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Acute Lower Extremity Fracture Management in Chronic Spinal Cord Injury: 2022 Delphi Consensus Recommendations.

Carbone LD, Ahn J, Adler RA, Cervinka T, Craven C, Geerts W, Hsu JR, Huang D, Karunakar MA, Kiratli BJ, Krause PC, Morse LR, Mirick Mueller GE, Nana A, Rogers E, Rivera JC, Spitler C, Weaver FM, Obremskey W. Acute Lower Extremity Fracture Management in Chronic Spinal Cord Injury: 2022 Delphi Consensus Recommendations. JB & JS open access. 2022 Dec 8; 7(4).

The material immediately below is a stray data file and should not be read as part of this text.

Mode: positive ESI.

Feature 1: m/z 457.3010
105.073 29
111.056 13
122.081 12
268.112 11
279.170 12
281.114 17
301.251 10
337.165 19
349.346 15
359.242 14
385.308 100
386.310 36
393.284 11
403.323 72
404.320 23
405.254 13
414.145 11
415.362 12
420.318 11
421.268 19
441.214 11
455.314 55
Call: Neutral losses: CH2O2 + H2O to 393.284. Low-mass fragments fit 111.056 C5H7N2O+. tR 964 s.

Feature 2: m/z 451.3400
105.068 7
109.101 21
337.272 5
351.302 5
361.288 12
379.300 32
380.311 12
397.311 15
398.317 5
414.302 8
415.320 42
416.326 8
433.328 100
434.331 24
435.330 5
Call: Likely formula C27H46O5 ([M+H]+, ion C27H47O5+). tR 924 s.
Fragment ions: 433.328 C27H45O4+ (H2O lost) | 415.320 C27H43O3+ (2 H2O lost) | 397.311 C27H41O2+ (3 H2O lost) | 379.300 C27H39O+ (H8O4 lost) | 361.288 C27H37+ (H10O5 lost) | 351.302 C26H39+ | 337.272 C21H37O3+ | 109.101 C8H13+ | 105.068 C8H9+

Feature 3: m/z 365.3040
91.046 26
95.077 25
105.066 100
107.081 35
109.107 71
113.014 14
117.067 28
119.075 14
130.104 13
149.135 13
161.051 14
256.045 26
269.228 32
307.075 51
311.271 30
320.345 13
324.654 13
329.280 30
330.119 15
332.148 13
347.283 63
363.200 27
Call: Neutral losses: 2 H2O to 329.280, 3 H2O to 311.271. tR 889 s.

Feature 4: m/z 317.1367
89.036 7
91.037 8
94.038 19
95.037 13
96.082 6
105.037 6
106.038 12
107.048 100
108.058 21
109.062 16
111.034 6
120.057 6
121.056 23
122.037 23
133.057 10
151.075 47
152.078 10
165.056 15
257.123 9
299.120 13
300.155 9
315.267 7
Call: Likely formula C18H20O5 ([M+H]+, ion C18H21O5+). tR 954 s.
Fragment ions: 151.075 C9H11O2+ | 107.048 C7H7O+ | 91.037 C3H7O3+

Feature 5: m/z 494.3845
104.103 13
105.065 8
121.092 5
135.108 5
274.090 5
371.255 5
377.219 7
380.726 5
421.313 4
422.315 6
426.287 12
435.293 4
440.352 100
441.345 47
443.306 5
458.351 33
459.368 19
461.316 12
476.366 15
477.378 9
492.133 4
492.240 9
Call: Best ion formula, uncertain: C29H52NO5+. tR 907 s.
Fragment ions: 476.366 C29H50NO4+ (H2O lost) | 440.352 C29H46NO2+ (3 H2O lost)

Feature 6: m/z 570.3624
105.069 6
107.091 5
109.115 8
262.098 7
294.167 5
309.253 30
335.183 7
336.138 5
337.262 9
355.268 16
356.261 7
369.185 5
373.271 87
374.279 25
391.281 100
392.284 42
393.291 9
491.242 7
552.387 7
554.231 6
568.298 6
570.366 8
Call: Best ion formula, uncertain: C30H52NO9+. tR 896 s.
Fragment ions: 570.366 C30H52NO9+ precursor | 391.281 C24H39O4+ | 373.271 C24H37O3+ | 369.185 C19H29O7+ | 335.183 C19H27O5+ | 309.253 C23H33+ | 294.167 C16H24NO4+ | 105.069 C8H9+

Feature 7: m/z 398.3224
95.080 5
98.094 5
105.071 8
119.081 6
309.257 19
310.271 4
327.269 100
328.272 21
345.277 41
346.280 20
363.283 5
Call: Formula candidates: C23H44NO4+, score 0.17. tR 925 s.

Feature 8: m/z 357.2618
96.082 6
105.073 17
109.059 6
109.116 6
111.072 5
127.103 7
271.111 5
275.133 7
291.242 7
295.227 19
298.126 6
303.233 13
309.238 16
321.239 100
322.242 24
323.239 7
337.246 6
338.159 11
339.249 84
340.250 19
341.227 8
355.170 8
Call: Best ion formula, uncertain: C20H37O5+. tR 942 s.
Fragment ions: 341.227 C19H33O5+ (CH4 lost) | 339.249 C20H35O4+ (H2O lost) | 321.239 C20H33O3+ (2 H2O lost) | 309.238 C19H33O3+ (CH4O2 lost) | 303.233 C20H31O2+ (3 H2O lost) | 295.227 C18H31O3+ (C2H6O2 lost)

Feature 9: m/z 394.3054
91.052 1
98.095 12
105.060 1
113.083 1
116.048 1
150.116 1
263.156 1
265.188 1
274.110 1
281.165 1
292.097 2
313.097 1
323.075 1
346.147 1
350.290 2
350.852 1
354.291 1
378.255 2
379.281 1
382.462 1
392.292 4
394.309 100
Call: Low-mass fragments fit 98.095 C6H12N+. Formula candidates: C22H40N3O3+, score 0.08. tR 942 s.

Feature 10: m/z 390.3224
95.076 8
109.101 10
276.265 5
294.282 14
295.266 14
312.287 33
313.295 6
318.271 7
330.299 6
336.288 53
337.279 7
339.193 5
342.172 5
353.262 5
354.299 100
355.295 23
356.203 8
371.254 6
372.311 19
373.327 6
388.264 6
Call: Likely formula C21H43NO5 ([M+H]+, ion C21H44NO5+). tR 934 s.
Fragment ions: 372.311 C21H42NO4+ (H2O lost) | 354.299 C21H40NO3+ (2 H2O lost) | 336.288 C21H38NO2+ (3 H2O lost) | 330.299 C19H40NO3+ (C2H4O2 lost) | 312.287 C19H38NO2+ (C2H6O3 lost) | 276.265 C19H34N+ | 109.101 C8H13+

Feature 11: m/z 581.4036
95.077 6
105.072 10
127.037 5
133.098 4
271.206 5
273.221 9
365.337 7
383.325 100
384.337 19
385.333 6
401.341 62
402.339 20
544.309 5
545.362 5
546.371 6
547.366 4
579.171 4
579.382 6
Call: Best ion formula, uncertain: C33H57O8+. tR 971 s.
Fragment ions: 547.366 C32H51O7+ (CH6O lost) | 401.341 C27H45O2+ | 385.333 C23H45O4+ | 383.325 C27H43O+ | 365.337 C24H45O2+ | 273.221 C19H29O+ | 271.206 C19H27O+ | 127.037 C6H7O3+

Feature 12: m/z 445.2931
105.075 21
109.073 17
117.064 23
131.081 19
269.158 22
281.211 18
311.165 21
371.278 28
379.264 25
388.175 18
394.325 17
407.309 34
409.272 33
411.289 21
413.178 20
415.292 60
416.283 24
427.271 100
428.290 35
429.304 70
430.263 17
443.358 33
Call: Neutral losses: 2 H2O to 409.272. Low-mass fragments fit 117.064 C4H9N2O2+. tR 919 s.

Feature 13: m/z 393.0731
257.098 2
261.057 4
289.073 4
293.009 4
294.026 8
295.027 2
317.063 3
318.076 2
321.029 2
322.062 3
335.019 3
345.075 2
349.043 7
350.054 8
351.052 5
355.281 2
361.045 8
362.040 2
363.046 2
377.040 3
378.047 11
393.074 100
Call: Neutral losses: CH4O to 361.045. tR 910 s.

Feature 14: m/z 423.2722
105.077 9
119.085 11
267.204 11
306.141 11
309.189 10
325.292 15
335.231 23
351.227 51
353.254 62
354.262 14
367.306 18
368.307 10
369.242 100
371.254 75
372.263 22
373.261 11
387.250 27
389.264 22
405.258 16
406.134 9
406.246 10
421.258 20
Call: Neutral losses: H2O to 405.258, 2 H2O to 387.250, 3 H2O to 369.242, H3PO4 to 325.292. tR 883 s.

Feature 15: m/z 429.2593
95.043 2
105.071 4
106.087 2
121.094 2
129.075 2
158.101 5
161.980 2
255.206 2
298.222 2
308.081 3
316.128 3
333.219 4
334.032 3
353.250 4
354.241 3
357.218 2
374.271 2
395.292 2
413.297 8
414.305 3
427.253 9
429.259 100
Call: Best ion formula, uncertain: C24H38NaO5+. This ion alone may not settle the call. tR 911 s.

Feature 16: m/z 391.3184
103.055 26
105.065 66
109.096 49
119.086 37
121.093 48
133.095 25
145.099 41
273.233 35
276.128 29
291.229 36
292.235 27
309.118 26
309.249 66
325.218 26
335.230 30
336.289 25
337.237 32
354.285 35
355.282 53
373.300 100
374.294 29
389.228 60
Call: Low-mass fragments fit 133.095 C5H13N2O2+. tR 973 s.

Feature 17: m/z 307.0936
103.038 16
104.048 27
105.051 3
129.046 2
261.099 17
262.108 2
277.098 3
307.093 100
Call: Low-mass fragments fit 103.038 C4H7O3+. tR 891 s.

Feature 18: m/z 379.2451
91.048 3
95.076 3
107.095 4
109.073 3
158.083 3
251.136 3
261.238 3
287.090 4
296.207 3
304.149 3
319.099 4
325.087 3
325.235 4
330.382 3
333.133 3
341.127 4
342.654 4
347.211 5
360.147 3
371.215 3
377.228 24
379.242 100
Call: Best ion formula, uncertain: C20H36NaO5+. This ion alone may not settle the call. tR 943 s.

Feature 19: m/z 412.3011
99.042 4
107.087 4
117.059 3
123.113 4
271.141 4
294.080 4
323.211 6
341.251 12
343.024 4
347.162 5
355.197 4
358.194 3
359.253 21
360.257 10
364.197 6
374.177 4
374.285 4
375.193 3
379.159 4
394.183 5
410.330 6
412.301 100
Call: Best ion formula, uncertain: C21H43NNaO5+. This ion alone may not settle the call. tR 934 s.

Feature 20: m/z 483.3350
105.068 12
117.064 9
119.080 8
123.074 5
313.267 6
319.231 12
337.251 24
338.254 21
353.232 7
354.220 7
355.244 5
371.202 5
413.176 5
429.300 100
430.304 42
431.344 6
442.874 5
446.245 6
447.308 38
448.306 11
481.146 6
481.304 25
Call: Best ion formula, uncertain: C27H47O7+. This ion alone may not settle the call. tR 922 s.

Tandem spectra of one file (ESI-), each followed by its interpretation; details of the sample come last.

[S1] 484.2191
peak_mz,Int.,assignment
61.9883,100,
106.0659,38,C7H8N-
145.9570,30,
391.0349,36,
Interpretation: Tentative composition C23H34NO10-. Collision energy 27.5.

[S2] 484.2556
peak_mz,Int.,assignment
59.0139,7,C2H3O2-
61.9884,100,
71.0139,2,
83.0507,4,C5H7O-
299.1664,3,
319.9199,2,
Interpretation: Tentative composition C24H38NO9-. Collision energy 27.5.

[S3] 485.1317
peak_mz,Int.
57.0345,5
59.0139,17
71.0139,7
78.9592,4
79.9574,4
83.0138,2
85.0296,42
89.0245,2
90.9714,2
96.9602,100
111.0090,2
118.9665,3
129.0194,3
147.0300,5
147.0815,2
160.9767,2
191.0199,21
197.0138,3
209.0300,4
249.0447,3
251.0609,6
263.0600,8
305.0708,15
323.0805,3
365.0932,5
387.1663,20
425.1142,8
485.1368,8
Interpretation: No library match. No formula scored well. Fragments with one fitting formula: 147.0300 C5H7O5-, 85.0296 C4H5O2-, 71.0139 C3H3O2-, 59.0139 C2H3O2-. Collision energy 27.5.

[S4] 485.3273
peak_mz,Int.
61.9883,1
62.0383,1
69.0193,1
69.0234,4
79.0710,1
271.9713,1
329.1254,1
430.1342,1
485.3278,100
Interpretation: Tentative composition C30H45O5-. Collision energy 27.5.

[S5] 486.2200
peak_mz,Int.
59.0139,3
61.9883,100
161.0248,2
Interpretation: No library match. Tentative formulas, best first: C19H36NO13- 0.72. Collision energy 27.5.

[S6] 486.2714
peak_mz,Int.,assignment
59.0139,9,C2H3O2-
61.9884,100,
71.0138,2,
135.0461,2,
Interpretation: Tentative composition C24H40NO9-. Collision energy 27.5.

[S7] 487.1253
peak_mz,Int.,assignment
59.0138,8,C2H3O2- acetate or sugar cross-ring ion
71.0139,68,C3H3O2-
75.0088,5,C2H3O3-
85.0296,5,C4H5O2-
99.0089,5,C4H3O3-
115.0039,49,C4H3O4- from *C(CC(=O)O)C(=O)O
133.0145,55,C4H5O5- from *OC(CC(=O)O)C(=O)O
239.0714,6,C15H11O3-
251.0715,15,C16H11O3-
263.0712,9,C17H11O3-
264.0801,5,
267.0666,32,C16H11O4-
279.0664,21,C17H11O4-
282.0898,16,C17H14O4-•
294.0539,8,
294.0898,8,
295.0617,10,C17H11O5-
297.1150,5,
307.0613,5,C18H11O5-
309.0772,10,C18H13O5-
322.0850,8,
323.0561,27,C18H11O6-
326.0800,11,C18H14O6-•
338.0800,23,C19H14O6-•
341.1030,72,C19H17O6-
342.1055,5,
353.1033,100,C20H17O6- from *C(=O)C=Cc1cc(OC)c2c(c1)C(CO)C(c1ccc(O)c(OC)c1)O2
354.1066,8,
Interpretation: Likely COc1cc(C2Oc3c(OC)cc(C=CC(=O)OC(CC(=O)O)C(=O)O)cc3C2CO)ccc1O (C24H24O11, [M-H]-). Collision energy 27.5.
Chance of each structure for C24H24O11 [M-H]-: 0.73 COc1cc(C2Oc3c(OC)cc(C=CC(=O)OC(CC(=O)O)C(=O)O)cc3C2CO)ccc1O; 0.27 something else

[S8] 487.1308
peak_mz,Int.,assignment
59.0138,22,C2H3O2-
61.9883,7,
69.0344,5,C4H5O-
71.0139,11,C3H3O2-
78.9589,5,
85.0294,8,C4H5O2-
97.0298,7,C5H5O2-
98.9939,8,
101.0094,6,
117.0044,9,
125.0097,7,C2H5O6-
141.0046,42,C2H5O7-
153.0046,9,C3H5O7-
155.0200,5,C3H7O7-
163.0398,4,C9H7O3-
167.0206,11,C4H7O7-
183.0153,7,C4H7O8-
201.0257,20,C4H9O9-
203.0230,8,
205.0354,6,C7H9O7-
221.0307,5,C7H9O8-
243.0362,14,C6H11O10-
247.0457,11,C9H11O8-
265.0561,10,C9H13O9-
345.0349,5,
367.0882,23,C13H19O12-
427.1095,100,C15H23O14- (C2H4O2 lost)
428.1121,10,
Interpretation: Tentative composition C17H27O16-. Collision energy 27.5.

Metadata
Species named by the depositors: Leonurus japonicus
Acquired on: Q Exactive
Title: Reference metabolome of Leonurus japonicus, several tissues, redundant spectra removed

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Our objective was to develop a clinical practice guideline (CPG) for the treatment of acute lower extremity fractures in persons with a chronic spinal cord injury (SCI). METHODS: Information from a previous systematic review that addressed lower extremity fracture care in persons with an SCI as well as information from interviews of physical and occupational therapists, searches of the literature, and expert opinion were used to develop this CPG. The Grading of Recommendations, Assessment, Development and Evaluations (GRADE) system was used to determine the quality of evidence and the strength of the recommendations. An overall GRADE quality rating was applied to the evidence. CONCLUSIONS: Individuals with a chronic SCI who sustain an acute lower extremity fracture should be provided with education regarding the risks and benefits of operative and nonoperative management, and shared decision-making for acute fracture management should be used. Nonoperative management historically has been the default preference; however, with the advent of greater patient independence, improved surgical techniques, and advanced therapeutics and rehabilitation, increased use of surgical management should be considered. Physical therapists, kinesiotherapists, and/or occupational therapists should assess equipment needs, skills training, and caregiver assistance due to changes in mobility resulting from a lower extremity fracture. Therapists should be involved in fracture management as soon as possible following fracture identification. Pressure injuries, compartment syndrome, heterotopic ossification, nonunion, malunion, thromboembolism, pain, and autonomic dysreflexia are fracture-related complications that clinicians caring for patients who have an SCI and a lower extremity fracture may encounter. Strategies for their treatment are discussed. The underlying goal is to return the patient as closely as possible to their pre-fracture functional level with operative or nonoperative management.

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